January 5th, 1998
It is usually attributed to Patrick F. McManus thus: "My friend
Orvis Fenwick once made half a dozen casts before he realized he
hadn't picked up his rod." He was referring to the new light fly rods
of the time. Oh, what would he say about the new light rods of
Till next week, remember ...
Now, there is a lot to be said for a light rod. If, as of yet, you
have not acquired one and stay in flyfishing, you will. In fact, it is
safe to say that no mater what size fly rod you now own, you will
someday get a smaller one. As your knowledge of casting and the
sport of fly fishing grows and matures, your desire to take a more
gentle and refined approach will also develop.
My first fly rod was a cheap bamboo. Next, a sturdy telescoping
steel abomination. Fiberglass, of the inexpensive variety, followed
— with fly tying thrown in. In spite of these wonderful inventions, I
stayed with the recreation and over the years accumulated far too
many rods for any one person to own. My first real fly rod was a
rather expensive impregnated bamboo. I studied the catalog
intensely and after agonizing over the choice sent away for the
It was beautiful, magnificent, it impressed all of my friends, and
was too big for the water I fished. It gave me blisters, wore out
my casting arm, laid out the flyline like a clothes-line, and
over-powered the trout. I loved it. Until graphite came out.
Lighter in hand, less effort to cast, smooth delivery, didn't
wobble in the middle, and it was a smaller fly rod than the bamboo.
I loved it. I even got one in a larger size just to have for those
*larger* trout. Until my fishing buddy built and gave me as a
birthday gift, a LIGHT fly rod. Twenty-five years ago! What was a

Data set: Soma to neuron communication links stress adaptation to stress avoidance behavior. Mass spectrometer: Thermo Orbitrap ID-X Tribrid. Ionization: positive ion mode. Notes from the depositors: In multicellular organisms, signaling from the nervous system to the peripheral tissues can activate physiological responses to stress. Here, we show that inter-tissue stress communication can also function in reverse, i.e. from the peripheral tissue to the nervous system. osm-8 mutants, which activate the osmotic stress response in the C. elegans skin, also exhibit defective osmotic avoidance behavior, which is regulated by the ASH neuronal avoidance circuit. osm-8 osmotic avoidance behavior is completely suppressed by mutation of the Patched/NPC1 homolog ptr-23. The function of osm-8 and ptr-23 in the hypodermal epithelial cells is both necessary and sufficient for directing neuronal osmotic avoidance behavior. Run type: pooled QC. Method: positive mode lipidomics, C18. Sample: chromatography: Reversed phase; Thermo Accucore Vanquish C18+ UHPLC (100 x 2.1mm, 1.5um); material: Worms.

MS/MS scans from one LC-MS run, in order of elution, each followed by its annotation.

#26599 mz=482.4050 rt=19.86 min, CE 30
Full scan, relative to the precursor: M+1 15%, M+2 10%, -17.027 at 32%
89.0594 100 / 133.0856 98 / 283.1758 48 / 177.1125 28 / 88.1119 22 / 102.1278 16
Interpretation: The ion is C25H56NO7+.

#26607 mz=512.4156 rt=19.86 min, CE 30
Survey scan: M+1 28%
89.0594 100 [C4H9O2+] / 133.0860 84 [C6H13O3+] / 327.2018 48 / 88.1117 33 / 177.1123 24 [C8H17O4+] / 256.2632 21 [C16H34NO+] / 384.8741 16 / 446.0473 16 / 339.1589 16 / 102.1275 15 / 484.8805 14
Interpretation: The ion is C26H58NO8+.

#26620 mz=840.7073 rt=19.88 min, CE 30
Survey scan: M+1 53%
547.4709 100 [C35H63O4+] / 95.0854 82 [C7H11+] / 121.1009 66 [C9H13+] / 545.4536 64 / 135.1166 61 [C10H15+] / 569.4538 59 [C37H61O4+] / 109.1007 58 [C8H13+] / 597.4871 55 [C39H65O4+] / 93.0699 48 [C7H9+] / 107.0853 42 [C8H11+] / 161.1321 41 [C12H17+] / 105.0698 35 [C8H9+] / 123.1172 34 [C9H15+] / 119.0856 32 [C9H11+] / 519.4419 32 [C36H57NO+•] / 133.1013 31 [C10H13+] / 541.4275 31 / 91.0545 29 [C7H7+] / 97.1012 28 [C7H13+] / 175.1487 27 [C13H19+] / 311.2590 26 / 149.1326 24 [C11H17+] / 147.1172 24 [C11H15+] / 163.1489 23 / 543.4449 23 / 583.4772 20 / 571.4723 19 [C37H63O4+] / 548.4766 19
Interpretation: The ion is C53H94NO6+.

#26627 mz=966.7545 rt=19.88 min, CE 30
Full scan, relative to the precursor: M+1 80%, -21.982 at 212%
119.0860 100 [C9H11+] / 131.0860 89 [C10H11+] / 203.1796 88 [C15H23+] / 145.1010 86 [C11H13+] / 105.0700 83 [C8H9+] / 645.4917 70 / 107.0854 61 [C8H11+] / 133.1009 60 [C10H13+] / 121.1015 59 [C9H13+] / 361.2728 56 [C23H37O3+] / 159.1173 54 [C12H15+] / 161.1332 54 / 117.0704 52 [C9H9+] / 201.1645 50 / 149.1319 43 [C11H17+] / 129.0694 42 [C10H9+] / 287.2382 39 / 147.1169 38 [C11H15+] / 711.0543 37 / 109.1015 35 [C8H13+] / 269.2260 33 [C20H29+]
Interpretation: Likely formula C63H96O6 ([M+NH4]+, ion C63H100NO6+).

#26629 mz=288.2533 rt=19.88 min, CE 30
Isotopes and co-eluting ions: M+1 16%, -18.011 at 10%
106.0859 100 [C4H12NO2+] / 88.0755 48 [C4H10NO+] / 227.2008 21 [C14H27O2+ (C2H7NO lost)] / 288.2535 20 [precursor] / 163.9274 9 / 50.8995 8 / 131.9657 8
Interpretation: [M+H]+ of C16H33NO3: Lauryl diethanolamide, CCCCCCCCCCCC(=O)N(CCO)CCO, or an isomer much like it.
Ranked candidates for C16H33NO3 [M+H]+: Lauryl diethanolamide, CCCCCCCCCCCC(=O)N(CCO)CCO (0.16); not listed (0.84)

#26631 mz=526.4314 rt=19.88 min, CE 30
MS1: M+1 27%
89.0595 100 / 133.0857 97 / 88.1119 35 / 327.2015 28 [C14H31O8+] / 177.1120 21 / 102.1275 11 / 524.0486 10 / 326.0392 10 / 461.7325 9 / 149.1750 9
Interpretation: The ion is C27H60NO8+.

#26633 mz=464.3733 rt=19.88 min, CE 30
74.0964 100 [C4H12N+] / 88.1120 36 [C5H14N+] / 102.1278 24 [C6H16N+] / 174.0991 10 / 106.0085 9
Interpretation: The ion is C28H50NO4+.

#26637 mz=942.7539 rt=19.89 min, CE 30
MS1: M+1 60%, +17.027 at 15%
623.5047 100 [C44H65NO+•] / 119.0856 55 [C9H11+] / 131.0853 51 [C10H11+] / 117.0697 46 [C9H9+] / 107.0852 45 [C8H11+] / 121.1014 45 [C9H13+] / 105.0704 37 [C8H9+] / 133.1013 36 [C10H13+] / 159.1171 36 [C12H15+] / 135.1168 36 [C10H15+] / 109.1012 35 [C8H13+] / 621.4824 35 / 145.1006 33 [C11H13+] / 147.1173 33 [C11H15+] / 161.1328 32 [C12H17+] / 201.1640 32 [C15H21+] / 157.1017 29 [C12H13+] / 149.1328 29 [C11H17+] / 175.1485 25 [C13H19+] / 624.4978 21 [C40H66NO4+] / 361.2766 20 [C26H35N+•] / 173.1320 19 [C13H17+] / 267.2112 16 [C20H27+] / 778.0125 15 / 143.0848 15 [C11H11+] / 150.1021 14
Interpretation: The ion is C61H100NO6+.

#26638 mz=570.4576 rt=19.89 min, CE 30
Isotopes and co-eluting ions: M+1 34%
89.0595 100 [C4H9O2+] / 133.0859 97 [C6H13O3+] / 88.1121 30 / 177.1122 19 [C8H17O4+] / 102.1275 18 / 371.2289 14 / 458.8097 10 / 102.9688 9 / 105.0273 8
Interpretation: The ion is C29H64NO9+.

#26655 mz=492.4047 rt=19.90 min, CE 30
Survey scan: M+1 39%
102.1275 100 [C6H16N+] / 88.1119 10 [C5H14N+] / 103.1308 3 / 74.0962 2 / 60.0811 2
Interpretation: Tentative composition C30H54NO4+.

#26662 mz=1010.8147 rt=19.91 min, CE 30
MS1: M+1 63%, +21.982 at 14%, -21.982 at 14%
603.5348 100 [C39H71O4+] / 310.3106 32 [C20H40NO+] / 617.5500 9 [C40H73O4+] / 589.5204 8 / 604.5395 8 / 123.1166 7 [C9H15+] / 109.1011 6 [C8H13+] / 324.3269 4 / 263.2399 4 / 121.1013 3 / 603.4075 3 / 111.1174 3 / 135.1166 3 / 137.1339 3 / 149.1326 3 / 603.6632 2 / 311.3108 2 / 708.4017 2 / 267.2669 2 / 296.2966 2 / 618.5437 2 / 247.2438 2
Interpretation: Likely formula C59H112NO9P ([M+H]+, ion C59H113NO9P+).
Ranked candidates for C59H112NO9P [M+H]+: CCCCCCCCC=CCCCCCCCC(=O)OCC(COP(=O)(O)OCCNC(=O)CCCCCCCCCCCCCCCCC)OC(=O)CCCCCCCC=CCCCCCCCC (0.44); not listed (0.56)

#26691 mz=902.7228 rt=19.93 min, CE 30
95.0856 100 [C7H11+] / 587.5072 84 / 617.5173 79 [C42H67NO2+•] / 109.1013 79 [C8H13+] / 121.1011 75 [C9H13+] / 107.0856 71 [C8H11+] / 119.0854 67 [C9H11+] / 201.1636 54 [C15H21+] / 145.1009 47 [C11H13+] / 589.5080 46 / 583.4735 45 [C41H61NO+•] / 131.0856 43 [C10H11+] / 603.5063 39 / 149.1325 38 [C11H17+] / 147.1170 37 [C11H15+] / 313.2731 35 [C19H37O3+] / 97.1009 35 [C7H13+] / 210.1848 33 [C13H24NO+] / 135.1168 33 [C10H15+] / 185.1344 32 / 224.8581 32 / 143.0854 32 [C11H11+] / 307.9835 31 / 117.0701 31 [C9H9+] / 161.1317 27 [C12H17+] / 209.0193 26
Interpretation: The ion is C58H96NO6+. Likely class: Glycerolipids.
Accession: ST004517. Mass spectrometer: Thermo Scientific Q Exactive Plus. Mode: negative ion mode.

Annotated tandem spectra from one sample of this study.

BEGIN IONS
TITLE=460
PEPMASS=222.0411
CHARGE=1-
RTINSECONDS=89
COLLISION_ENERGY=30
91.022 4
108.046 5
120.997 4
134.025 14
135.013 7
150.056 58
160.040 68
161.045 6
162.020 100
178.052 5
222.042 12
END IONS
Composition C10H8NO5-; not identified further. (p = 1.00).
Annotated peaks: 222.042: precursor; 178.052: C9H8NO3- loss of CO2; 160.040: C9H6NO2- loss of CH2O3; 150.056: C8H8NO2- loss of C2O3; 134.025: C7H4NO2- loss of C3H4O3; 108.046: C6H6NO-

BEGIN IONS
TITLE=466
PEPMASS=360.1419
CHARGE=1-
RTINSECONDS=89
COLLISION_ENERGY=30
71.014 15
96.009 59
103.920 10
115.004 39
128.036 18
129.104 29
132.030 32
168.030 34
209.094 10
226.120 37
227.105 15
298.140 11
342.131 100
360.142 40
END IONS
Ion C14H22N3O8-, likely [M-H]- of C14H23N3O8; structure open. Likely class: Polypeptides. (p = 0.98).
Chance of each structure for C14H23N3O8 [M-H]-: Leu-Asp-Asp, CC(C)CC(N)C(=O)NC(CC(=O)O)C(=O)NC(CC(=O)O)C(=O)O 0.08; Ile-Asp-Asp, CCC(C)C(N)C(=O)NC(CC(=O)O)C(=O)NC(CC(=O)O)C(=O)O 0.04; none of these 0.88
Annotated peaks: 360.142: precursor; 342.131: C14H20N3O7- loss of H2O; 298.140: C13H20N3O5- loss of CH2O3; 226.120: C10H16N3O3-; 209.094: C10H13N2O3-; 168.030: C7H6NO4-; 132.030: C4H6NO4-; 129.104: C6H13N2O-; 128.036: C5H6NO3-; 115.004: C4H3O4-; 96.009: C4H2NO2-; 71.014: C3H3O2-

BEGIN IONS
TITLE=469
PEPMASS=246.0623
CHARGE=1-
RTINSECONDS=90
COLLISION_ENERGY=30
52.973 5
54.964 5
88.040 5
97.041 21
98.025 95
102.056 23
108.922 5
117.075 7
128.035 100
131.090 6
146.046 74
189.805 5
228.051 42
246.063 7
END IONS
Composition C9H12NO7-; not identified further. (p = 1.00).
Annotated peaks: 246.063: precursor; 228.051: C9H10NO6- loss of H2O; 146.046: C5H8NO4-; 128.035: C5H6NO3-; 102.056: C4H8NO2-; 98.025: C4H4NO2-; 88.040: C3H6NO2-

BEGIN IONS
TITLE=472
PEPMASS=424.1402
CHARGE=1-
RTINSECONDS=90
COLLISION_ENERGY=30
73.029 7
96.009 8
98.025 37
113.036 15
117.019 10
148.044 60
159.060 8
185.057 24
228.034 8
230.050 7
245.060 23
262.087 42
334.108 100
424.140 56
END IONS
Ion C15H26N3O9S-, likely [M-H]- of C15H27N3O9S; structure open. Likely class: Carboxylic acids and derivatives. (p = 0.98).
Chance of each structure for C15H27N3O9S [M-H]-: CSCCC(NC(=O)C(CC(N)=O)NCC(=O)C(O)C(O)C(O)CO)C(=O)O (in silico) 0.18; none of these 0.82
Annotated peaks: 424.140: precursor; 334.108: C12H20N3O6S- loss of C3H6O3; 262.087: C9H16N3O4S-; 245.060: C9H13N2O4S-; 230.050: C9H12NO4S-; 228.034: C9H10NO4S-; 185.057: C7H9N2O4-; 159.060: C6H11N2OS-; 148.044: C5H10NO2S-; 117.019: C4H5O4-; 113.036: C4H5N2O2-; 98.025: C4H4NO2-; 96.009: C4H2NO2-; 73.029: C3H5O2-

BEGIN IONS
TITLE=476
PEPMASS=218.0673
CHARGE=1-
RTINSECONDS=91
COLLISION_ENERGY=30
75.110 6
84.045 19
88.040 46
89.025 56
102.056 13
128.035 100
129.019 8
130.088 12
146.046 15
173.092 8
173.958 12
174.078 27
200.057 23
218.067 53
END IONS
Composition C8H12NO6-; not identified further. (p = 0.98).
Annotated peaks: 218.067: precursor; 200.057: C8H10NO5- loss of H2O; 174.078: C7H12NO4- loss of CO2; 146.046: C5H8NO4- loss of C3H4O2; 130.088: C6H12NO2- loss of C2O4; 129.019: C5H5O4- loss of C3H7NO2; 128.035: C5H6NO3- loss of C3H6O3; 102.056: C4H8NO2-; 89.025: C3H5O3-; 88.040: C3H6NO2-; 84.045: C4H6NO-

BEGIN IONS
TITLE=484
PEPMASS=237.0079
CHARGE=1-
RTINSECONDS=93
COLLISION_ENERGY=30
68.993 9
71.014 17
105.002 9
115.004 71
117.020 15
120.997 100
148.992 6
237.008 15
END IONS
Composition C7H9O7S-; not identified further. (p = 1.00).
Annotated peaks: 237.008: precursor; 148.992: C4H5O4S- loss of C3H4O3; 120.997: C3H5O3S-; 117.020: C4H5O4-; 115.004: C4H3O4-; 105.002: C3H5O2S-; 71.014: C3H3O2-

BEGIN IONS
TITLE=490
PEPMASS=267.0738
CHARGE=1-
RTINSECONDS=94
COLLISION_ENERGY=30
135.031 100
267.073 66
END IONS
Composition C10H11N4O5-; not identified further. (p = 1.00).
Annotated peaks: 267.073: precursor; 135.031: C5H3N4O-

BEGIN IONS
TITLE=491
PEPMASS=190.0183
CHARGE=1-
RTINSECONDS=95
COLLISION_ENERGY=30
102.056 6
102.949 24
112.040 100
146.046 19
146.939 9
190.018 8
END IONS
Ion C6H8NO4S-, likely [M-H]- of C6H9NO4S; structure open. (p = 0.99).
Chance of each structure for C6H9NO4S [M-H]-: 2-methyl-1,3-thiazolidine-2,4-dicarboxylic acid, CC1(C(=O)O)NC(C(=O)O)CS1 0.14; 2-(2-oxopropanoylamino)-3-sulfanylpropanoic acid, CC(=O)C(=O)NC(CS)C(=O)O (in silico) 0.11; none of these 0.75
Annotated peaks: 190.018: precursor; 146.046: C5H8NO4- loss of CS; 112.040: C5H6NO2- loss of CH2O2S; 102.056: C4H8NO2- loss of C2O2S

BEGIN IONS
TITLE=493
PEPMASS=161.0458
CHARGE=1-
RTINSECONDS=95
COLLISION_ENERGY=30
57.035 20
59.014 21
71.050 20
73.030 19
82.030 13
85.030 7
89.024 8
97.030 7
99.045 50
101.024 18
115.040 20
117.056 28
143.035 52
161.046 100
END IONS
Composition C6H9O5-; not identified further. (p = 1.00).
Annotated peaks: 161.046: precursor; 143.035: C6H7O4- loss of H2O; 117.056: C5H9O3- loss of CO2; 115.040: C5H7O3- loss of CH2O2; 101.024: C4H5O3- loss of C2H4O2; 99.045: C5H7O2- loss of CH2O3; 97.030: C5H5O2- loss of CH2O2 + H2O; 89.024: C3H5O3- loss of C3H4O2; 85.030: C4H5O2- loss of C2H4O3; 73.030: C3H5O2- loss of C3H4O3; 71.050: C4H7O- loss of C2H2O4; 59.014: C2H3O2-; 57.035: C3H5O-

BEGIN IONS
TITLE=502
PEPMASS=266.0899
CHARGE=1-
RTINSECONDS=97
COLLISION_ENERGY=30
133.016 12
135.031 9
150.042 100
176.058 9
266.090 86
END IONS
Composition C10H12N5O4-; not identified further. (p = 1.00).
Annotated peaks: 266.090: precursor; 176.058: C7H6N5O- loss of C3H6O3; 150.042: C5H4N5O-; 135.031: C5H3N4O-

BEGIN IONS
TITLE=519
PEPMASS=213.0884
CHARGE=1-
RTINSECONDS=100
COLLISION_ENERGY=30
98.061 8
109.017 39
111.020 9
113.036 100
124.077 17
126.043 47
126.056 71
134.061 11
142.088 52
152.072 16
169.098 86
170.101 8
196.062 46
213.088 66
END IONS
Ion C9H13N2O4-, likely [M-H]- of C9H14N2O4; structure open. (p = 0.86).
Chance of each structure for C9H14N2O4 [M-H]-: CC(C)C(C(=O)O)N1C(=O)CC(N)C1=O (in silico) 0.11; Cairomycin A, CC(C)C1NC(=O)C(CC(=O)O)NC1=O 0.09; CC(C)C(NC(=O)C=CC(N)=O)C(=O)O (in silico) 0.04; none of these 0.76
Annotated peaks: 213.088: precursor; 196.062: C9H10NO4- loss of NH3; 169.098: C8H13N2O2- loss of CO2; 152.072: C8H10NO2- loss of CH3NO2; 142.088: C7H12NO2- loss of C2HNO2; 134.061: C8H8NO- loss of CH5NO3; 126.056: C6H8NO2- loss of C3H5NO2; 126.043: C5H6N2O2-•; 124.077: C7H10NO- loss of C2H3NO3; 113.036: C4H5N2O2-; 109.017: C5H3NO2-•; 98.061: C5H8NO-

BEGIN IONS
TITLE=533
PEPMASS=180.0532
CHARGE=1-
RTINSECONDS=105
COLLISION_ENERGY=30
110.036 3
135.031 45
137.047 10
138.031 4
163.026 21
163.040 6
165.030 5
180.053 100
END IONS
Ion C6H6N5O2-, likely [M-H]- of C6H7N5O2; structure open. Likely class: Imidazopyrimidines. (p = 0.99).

light fly rod?
A six foot bamboo. One piece. Three weight. That is what a light
rod was. It changed the game of fly fishing forever for me. It
seemed more of a wand than a fly rod. The gossamer line and
delicate leader floated the lightest flys to the surface like the fuzz
of a dandelion. Casting was effortless, presentation just a flick of
the wrist. I loved it.
The rod was perfectly matched to the water I fished. That was
why it worked. Not too big, too heavy, too stiff, too long, too fast,
too whatever; I had matched myself, the rod, and the water. Duh!
Once again, I may have led you down the "primrose-path," so
to speak. Now you want a light fly rod. Might as well get it, you will
soon anyway. When you are thinking of a new rod take all of the
elements into consideration before you buy. Try them out. Cast
them for sure; but, fish them if possible. The newest light fly rods
are a marvel of engineering and manufacturing. I still use a three
weight (a very fine graphite, three piece) for the small stuff and
still get a thrill out of fishing the delicate hatches. And, I love it.
By the way, I no longer have the six foot, three weight,
one-piece bamboo fly rod. When I moved to another state, to
bigger water, I gave it back to my friend so he could fish it on the
same water as had I. They were perfect together; he, the rod, and
the water. He loves it. ~ JC